Pitse Ya Naga...not just zebra on wheels
28 Sep 2023
In the early years after independence, when Botswana’s road network was still rudimentary, it took innovative thinking to reach Botswana’s scattered population.
One such government department that had to think outside the box to take its services throughout the country was the then National Museum and Art Gallery. As a repository of knowledge on many facets on Botswana – ranging from culture, history, the environment to ethnography – the museum was a critical vehicle in the nation-building project, teaching Batswana about each other. But being in the capital meant that the museum was out of reach for many citizens who resided in the countryside.
To get around that, the museum leadership developed a novel concept – Pitse ya Naga Mo Maotwaneng (The Zebra on Wheels). The idea was to have a mobile museum that would travel around the country carrying as many cultural artefacts as the van could load to conduct educational tours in different schools.
The vans designated for the purpose were painted in the distinctive colours of the zebra – black and white.
Former curator at the National Museum, Mr Letso Mhale, who was part of the many whirlwind expeditions around the country on The Zebra on Wheels, recalls that the Mobile Museum Education Service was started in 1979.
The idea was to take the museum experience through cultural artefacts to primary schools around the country, including those in the most remote and geographically isolated areas.
“The museum started that as an outreach service, and it literally took the museum to different communities around the country,” he told BOPA. “The service availed many learners the first opportunity to see, touch and feel real objects from different areas that they had only heard about, or seen in textbook pictures.”
He said back in 1990s, a typical outreach trip entailed packing different artefacts and museum objects as well as a film projector in a covered van, barely leaving space for the officers’ personal items. Then it was off for a trip that would often extend beyond a week, making stopovers in various places. At each school, the museum staff would engage with pupils in the entire school on different topics including history, culture, environment, life-skills, crafts, conservation, as well as the geography of different regions in the country.
“We would pack different objects such as baskets, traditional clothes from different ethnic groups, implements such as a mortar and pestle, bows and arrows, animal skin blankets, beads, ostrich eggs, cowhide drums, and clay pots,” recalls Mhale
He remarks that some people would not have known traditional food from other parts of the country, such as phane, if it were not for such excursions, indicating that they also made it a point to educate the young learners about cuisines found in different parts of Botswana. Where they could, they carried dried food items for demonstration.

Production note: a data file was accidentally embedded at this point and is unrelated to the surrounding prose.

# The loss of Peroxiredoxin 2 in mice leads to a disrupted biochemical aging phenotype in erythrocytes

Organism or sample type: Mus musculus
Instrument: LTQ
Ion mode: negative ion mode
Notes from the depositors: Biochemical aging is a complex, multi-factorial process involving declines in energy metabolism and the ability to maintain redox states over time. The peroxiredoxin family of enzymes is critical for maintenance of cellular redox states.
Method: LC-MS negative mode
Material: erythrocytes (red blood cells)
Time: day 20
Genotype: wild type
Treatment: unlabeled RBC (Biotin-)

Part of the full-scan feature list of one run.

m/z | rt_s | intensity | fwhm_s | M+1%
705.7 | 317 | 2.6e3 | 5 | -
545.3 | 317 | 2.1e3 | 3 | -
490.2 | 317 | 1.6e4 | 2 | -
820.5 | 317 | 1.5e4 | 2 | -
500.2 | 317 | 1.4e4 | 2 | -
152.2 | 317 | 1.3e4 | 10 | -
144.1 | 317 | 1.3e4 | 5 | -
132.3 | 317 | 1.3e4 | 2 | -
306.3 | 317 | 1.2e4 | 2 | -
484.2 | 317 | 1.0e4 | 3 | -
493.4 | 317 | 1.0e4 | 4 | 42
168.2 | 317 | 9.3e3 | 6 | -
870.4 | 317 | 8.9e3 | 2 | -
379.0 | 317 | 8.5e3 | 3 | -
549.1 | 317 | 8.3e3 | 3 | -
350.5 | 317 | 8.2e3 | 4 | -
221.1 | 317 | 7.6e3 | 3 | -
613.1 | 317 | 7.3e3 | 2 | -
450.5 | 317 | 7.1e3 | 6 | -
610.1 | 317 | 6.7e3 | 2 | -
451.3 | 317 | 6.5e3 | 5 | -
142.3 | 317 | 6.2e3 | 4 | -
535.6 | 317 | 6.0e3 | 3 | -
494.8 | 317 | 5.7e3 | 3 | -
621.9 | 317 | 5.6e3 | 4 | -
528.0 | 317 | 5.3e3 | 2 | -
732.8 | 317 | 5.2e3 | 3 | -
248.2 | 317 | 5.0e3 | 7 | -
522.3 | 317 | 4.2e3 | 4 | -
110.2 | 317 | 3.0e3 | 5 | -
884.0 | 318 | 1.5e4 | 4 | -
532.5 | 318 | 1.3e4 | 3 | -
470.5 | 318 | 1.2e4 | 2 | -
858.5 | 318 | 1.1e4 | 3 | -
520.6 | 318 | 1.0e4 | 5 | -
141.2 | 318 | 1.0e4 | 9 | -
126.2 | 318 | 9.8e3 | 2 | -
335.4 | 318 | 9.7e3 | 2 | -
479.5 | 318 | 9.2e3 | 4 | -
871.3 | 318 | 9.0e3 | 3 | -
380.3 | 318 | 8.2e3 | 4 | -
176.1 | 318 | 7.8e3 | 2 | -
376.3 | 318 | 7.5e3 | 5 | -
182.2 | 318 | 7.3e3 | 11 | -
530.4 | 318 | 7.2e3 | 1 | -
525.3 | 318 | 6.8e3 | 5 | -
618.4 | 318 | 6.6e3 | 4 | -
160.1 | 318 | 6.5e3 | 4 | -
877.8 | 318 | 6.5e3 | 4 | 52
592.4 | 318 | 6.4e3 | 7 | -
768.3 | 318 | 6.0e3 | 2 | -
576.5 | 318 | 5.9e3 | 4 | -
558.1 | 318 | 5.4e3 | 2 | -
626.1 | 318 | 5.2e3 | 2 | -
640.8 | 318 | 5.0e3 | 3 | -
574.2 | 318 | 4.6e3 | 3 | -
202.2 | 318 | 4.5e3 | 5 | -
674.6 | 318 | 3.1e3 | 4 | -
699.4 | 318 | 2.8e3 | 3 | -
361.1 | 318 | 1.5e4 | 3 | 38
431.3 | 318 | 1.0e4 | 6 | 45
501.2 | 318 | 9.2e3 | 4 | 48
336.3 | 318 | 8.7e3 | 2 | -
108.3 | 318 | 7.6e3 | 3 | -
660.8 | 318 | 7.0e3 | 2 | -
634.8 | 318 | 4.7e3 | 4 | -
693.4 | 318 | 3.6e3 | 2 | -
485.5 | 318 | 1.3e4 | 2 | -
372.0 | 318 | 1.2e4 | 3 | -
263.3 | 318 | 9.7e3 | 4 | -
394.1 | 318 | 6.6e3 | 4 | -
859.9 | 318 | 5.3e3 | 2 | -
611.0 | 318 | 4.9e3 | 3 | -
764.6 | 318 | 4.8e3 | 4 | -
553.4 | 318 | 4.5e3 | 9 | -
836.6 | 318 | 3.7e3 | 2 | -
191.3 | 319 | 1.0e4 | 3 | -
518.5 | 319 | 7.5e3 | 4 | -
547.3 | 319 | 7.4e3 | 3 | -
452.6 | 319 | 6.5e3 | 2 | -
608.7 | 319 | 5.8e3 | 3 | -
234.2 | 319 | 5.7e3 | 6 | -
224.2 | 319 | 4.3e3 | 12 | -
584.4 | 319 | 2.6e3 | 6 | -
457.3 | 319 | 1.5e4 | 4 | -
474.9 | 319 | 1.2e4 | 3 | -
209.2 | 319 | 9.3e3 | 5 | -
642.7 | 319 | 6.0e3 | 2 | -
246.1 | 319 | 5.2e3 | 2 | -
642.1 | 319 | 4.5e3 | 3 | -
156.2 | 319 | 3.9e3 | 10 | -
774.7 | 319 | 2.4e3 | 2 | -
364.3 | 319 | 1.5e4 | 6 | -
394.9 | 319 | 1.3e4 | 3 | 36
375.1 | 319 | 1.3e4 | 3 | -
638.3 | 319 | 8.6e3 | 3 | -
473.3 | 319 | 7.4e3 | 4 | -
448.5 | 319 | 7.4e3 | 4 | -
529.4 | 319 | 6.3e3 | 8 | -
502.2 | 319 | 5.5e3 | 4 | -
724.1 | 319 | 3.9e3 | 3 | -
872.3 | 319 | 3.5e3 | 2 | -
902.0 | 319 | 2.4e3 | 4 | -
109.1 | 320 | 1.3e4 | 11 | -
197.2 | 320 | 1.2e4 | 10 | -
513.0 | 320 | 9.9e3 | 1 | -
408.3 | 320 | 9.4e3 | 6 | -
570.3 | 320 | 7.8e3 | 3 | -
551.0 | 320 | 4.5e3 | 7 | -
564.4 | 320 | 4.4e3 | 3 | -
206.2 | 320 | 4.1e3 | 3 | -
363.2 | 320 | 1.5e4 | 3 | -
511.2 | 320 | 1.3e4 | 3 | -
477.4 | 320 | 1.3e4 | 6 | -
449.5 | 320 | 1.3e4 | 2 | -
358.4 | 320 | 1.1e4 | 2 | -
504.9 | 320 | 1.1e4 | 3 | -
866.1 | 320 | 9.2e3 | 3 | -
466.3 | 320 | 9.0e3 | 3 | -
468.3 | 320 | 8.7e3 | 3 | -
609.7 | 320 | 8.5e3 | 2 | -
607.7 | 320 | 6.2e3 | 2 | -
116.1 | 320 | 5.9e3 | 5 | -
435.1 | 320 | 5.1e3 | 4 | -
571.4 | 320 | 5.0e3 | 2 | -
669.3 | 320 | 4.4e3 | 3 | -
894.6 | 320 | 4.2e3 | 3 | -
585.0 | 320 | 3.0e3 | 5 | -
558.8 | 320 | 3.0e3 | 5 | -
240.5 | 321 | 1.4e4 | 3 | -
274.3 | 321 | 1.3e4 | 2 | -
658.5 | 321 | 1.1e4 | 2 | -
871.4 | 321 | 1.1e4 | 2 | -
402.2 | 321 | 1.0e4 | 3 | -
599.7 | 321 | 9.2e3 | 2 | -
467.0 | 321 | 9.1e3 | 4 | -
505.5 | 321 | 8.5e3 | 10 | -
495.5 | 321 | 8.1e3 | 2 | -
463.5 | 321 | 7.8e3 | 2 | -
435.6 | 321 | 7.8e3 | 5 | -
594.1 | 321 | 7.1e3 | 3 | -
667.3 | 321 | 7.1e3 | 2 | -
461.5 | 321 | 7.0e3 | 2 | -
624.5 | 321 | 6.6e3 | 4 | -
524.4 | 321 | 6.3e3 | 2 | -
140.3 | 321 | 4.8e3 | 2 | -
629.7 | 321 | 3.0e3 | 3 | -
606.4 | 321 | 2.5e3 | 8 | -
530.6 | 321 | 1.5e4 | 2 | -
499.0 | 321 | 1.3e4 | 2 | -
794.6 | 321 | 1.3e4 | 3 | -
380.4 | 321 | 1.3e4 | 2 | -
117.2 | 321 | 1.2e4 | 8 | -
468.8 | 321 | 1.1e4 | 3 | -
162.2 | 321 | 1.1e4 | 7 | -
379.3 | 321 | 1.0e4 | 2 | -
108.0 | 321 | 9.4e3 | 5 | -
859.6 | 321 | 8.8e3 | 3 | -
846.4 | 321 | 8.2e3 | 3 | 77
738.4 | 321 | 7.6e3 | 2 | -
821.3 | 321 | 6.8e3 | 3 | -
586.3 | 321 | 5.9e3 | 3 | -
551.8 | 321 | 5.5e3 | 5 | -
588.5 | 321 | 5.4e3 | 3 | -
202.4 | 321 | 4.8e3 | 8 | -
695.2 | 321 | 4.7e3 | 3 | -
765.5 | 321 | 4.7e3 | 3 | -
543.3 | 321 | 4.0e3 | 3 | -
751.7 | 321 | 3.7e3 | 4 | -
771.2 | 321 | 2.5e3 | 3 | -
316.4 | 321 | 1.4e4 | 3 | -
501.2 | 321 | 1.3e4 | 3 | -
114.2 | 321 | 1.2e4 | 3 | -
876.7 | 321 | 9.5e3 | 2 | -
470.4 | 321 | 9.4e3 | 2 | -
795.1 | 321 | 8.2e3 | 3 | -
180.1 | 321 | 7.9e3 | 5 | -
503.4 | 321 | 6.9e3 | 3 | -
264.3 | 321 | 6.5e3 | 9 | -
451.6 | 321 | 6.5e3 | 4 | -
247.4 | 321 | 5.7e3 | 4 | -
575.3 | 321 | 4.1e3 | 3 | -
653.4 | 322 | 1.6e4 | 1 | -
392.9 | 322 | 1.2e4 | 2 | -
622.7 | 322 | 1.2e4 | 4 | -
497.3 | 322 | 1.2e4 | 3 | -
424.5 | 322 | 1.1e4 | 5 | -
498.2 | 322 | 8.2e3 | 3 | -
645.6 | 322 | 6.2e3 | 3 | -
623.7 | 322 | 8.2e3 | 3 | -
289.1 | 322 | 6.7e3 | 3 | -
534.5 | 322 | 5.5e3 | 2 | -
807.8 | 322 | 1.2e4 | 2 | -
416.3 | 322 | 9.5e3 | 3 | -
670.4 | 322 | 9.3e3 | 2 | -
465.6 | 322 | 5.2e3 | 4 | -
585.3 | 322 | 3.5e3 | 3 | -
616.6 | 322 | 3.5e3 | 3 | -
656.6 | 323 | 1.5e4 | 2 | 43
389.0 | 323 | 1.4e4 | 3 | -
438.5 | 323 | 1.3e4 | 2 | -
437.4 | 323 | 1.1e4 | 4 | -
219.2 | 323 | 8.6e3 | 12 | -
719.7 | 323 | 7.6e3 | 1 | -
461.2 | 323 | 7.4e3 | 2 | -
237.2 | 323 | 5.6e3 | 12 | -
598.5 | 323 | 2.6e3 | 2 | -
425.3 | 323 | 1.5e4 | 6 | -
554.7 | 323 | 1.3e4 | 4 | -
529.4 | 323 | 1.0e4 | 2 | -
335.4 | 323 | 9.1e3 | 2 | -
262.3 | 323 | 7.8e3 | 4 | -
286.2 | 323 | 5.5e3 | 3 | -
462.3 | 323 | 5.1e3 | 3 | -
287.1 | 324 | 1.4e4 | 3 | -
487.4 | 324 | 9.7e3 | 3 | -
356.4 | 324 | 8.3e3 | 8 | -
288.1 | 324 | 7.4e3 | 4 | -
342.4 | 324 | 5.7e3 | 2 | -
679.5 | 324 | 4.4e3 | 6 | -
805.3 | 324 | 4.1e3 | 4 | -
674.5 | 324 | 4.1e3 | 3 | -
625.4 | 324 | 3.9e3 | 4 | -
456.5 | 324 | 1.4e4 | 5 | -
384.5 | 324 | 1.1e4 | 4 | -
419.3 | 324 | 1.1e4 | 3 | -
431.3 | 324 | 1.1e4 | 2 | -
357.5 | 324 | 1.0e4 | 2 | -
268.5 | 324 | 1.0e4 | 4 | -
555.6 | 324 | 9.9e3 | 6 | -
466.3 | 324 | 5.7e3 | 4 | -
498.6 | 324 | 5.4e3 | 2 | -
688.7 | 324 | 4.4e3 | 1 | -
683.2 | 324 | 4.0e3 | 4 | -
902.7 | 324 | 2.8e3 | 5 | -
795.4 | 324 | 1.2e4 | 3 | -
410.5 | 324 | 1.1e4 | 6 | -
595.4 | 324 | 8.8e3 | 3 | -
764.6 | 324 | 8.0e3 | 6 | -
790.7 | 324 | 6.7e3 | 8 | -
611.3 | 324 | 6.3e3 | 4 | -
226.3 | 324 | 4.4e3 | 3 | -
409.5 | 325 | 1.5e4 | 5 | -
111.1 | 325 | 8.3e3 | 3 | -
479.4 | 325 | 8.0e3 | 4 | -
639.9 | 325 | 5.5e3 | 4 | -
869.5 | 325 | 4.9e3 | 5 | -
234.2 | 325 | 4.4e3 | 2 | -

The various objects would be displayed exhibition-style in a classroom set aside for the purpose, and throughout the day curious learners would file past to learn, touch and see. Many parents came along as well.
Mr Mhale said in the evening, the whole community would gather to watch an educational film. Afterwards, the hosts would entertain their guests through performances that included song and dance. He explained that the evening gatherings greatly enhanced the museum staff’s interaction and working relationship with communities. It was on such relaxed atmosphere that the museum’s ethnologists would learn oral traditions of the local communities.
“We also got to learn and get familiar with different ethnic groups’ traditions,” Mr Mhale explains. “Many would even donate objects and artefacts for the museum’s collection.”
The following day, The Zebra on Wheels would be packed and leave for the next village, where the programme and activities would be repeated.
“Whenever the zebra-painted van entered the village, you would hear people joyfully shouting: ‘Pitse ya naga e gorogile!’. Parents and children alike would rush to the school,” he said.
So, what eventually happened to The Zebra on Wheels?
The Education and Publicity Officer at the National Museum, Ms Cingiwe Seru said Pitse ya Naga Mo Maotwaneng was well and still kicking.
Ms Seru stated that currently, as the museum was closed for renovations, they still engage in outreach programmes around the country.
She however said that nowadays they do not show films to the entire village, but only on a television screens in classes where topics range from climate change, environment and cultural aspects of different ethnic groups in Botswana.
She underscored that the National Museum, Monument and Art Gallery – as it is now known – still aims to teach Batswana about Botswana, bringing knowledge to people about their culture, history, environment and everything that makes the tapestry of Botswana’s diverse society. ENDS
Source : BOPA
Author : Lesedi Thatayamodimo
Location : GABORONE
Event : Interview
Date : 28 Sep 2023